I told you this day would come! But before I do the victory dance I still have to explain a little about compliance and where I am.
I've been at Complitech today, over at ExCel in London. A small-ish event, reminds me of InfoSec about 400 years ago when it was really about ideas rather than nurses in short skirts. Not that there's anything wrong with marketing, especially not in skirts, but this feels like a return to proper security, people who actually know what they're talking about, talking about it.
Note that I say security. Compliance isn't just doing network scans and getting expensive consultants to tick a box. Compliance tells us the best ways to do things. It's there to protect customers and end-users, which essentially protects the business. Guess what? That's security.
Everyone there today understood my technology, and that's NEVER happened at a trade show before. Still I had some 'interesting' conversations however. A guy who shall remain nameless (mainly because I can't remember his name) started talking to me about what he did: "I'm in security software", he said, "so I just came here to see what all the fuss was about." O...K... said my brain. "Security isn't the same business as compliance." I made my excuses and left. It's sad that some people in "security" as they call it, don't understand what they are doing.
A guy I spoke to earlier in the week, Phil Maynard, had a different view. A man with incredible credentials in storage and the connections to prove it. He never once pretended to be in security, and yet understands it with more clarity than anyone I spoke to today. We had a meeting booked for what I think we both expected to be half an hour or so whilst we swapped notes, but an hour and a half later I was still talking to him as he gently ushered me out of his office so he could attend a meeting.
Storage companies like the ones Phil used to work for have been buying up security companies left right and centre of late. EMC now owns RSA, (which owns Network Intelligence). NetApp own Decru (who never return my emails :( ), IBM owns ISS, amongst others. So storage people like Phil find themselves in a world of security, and security people like me find ourselves in a world of storage. It is all very strange to us both, and to have someone knowledgeable who can tell you what you need to know is frankly a relief. I hope this is the beginning of a long and fruitful relationship.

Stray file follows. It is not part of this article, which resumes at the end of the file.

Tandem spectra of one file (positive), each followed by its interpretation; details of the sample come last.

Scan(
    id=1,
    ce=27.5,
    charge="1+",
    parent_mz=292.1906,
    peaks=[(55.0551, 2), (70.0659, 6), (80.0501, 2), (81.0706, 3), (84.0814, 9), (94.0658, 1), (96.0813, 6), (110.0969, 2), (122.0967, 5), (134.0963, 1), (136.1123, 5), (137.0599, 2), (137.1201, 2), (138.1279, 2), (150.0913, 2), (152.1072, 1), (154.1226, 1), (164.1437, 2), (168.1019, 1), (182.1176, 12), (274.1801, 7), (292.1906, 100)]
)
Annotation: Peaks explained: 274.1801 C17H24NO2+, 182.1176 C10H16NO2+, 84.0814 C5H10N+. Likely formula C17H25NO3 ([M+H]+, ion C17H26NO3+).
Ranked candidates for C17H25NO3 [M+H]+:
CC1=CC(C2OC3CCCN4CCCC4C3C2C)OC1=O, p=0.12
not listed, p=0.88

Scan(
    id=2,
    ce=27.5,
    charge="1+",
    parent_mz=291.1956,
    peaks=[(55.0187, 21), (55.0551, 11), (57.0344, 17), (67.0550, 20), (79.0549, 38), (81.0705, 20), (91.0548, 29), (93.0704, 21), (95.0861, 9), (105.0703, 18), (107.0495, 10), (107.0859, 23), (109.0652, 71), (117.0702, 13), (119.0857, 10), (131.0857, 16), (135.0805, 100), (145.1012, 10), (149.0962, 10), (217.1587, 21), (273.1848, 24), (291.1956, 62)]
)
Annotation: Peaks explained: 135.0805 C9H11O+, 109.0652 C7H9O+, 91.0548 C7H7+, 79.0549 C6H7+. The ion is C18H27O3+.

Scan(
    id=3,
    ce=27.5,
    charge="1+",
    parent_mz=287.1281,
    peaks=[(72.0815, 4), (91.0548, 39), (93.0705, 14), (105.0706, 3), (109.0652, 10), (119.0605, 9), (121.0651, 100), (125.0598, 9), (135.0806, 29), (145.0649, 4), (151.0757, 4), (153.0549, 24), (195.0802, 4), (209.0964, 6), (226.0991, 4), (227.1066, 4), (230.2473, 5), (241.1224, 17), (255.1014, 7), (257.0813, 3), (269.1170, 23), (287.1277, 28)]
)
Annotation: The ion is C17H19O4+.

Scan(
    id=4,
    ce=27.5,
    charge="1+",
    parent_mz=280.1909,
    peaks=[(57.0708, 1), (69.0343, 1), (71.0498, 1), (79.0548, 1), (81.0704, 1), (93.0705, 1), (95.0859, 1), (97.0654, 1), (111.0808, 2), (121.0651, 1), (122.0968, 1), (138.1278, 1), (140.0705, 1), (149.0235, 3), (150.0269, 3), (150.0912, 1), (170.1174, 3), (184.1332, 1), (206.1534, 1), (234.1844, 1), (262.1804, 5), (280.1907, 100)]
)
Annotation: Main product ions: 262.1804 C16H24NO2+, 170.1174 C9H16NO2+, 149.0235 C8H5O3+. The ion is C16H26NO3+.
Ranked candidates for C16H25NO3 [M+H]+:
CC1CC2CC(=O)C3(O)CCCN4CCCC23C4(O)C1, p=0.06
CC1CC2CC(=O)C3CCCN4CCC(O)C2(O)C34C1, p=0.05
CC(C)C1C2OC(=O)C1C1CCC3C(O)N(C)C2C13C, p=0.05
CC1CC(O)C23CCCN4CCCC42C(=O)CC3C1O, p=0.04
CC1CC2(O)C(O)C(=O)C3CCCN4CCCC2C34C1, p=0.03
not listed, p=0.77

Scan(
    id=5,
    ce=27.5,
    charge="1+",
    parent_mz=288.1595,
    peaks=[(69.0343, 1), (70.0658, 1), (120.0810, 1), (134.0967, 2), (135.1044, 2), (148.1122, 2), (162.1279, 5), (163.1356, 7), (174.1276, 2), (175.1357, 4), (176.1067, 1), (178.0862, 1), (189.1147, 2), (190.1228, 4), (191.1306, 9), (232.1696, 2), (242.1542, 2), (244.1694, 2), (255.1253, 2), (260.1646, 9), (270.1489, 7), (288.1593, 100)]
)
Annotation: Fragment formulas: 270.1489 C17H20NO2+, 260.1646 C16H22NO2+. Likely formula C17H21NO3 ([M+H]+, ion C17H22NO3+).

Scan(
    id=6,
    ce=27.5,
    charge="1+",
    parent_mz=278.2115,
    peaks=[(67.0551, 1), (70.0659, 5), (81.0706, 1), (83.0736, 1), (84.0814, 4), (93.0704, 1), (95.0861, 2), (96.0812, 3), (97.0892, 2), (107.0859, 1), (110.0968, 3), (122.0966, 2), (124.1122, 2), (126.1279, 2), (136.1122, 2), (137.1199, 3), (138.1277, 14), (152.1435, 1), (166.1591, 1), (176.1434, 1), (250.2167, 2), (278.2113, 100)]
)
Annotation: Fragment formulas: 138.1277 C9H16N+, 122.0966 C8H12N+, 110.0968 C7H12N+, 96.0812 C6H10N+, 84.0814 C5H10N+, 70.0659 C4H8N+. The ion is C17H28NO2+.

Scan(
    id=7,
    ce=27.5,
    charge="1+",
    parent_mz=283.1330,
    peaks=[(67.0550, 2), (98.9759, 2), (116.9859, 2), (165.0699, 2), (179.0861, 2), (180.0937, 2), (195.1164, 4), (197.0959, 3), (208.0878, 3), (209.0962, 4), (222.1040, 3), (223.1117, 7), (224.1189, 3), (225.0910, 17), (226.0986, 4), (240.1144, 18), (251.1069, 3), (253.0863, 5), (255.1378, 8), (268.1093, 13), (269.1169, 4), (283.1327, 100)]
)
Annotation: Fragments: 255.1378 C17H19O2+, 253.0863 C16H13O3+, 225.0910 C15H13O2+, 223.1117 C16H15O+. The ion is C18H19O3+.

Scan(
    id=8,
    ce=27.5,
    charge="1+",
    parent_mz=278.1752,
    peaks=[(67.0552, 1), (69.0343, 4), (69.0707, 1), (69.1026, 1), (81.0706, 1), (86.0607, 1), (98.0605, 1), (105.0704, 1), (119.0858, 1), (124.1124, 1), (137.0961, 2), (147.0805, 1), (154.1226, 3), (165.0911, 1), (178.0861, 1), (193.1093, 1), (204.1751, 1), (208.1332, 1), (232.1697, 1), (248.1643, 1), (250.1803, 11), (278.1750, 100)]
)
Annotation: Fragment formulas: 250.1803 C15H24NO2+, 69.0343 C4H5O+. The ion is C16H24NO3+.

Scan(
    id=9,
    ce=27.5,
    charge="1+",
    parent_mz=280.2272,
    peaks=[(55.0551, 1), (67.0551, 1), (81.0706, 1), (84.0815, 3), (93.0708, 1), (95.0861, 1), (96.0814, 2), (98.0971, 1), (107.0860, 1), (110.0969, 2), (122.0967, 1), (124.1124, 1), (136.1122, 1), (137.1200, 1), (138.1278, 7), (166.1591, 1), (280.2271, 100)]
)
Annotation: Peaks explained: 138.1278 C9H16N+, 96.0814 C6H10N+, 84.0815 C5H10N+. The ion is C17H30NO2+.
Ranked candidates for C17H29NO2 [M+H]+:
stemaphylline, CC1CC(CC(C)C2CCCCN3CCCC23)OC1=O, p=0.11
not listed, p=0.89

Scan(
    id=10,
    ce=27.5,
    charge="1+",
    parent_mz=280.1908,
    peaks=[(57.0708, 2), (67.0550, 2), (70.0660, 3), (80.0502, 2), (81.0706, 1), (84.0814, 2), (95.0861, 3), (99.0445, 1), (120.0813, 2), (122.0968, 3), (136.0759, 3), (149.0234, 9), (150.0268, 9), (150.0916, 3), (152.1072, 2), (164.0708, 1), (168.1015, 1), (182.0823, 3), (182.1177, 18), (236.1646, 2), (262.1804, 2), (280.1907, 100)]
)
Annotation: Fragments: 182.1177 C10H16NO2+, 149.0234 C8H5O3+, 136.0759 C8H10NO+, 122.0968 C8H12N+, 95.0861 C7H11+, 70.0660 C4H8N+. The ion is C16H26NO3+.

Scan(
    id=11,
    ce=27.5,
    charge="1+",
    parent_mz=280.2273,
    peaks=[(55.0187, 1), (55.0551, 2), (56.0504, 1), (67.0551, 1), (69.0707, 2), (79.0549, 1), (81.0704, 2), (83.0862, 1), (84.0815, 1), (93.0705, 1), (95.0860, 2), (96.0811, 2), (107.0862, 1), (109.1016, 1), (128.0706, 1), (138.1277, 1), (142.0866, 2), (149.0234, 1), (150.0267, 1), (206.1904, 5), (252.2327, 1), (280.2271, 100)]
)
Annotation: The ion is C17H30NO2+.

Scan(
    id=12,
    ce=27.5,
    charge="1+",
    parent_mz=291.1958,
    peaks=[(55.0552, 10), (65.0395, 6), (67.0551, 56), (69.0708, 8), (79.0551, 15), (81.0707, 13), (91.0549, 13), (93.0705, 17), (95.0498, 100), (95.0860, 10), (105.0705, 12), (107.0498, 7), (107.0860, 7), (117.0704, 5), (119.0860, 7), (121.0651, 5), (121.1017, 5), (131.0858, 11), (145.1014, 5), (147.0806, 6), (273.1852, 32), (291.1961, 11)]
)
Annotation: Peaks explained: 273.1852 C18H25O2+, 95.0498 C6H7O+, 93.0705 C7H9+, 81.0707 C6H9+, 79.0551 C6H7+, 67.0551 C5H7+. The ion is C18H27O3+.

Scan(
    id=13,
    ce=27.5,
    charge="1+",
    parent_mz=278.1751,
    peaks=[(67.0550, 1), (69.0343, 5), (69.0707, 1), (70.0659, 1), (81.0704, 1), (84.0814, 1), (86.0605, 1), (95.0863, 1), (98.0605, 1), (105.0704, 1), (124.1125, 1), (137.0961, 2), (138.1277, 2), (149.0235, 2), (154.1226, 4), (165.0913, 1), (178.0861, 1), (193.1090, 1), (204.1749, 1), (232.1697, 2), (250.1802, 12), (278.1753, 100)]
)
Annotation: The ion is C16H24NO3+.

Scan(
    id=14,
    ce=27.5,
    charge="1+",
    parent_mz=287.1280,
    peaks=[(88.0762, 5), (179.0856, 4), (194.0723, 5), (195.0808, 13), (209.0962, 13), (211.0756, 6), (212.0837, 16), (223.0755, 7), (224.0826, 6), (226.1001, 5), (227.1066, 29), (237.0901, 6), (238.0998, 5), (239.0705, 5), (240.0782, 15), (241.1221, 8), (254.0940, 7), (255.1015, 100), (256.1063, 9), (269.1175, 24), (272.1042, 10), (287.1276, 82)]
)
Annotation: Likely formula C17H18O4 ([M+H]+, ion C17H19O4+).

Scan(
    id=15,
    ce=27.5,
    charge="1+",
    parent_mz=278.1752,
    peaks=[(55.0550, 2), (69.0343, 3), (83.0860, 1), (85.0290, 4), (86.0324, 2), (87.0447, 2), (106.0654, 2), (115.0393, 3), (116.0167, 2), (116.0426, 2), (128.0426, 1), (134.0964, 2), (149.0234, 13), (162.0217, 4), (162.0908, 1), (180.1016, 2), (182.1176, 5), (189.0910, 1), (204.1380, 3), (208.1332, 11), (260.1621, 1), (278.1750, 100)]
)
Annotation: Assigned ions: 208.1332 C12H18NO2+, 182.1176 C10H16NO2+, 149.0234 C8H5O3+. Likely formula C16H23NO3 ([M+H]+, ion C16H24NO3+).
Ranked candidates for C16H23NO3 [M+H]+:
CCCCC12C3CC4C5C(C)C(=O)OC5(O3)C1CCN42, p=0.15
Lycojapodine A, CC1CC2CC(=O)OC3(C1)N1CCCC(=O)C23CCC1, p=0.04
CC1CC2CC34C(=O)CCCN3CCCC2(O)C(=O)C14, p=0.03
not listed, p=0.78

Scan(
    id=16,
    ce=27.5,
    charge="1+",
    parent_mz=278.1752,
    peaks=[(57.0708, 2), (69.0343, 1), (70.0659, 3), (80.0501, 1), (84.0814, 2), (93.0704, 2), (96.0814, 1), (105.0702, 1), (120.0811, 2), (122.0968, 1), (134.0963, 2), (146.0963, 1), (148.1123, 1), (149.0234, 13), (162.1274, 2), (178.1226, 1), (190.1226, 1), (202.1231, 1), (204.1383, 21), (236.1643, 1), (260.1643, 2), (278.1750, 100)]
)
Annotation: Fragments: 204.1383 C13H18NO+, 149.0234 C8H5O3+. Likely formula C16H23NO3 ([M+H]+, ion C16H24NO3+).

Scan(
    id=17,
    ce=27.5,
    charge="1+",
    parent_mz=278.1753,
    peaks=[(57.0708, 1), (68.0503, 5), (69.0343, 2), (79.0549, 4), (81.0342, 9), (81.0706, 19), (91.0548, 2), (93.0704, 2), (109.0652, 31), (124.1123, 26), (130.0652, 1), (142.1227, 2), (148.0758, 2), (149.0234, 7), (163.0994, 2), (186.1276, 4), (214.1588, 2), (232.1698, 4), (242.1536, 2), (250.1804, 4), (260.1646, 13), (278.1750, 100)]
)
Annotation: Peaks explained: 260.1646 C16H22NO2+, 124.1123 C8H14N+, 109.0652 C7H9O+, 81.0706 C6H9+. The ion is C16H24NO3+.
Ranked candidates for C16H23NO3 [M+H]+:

Phil told me that the solution he was pushing - data classification - was sold on an ROI argument, saving companies from duplicated data, and in the process, tidying up their filesystem. This can save up to 30% in a typical company, and hence the ROI. However, this has a limited lifetime, "de-duping" as it is called in the industry has almost had its day and the big players are moving in on their turf. Phil is pragmatic and his company still small enough to be nimble and out-manoeuvre the big guys however. Hence their move towards compliance once de-duping is yesterday's news. Phil's company will build engines on their current offering to encrypt, compress, add integrity, etc. to the data.
You know what this sounds like? Proper DATA-CENTRIC SECURITY. I'm in heaven.
I am less interested in explaining to people the many equations around compliance and security. Besides, I'm busy, I have a dance to do.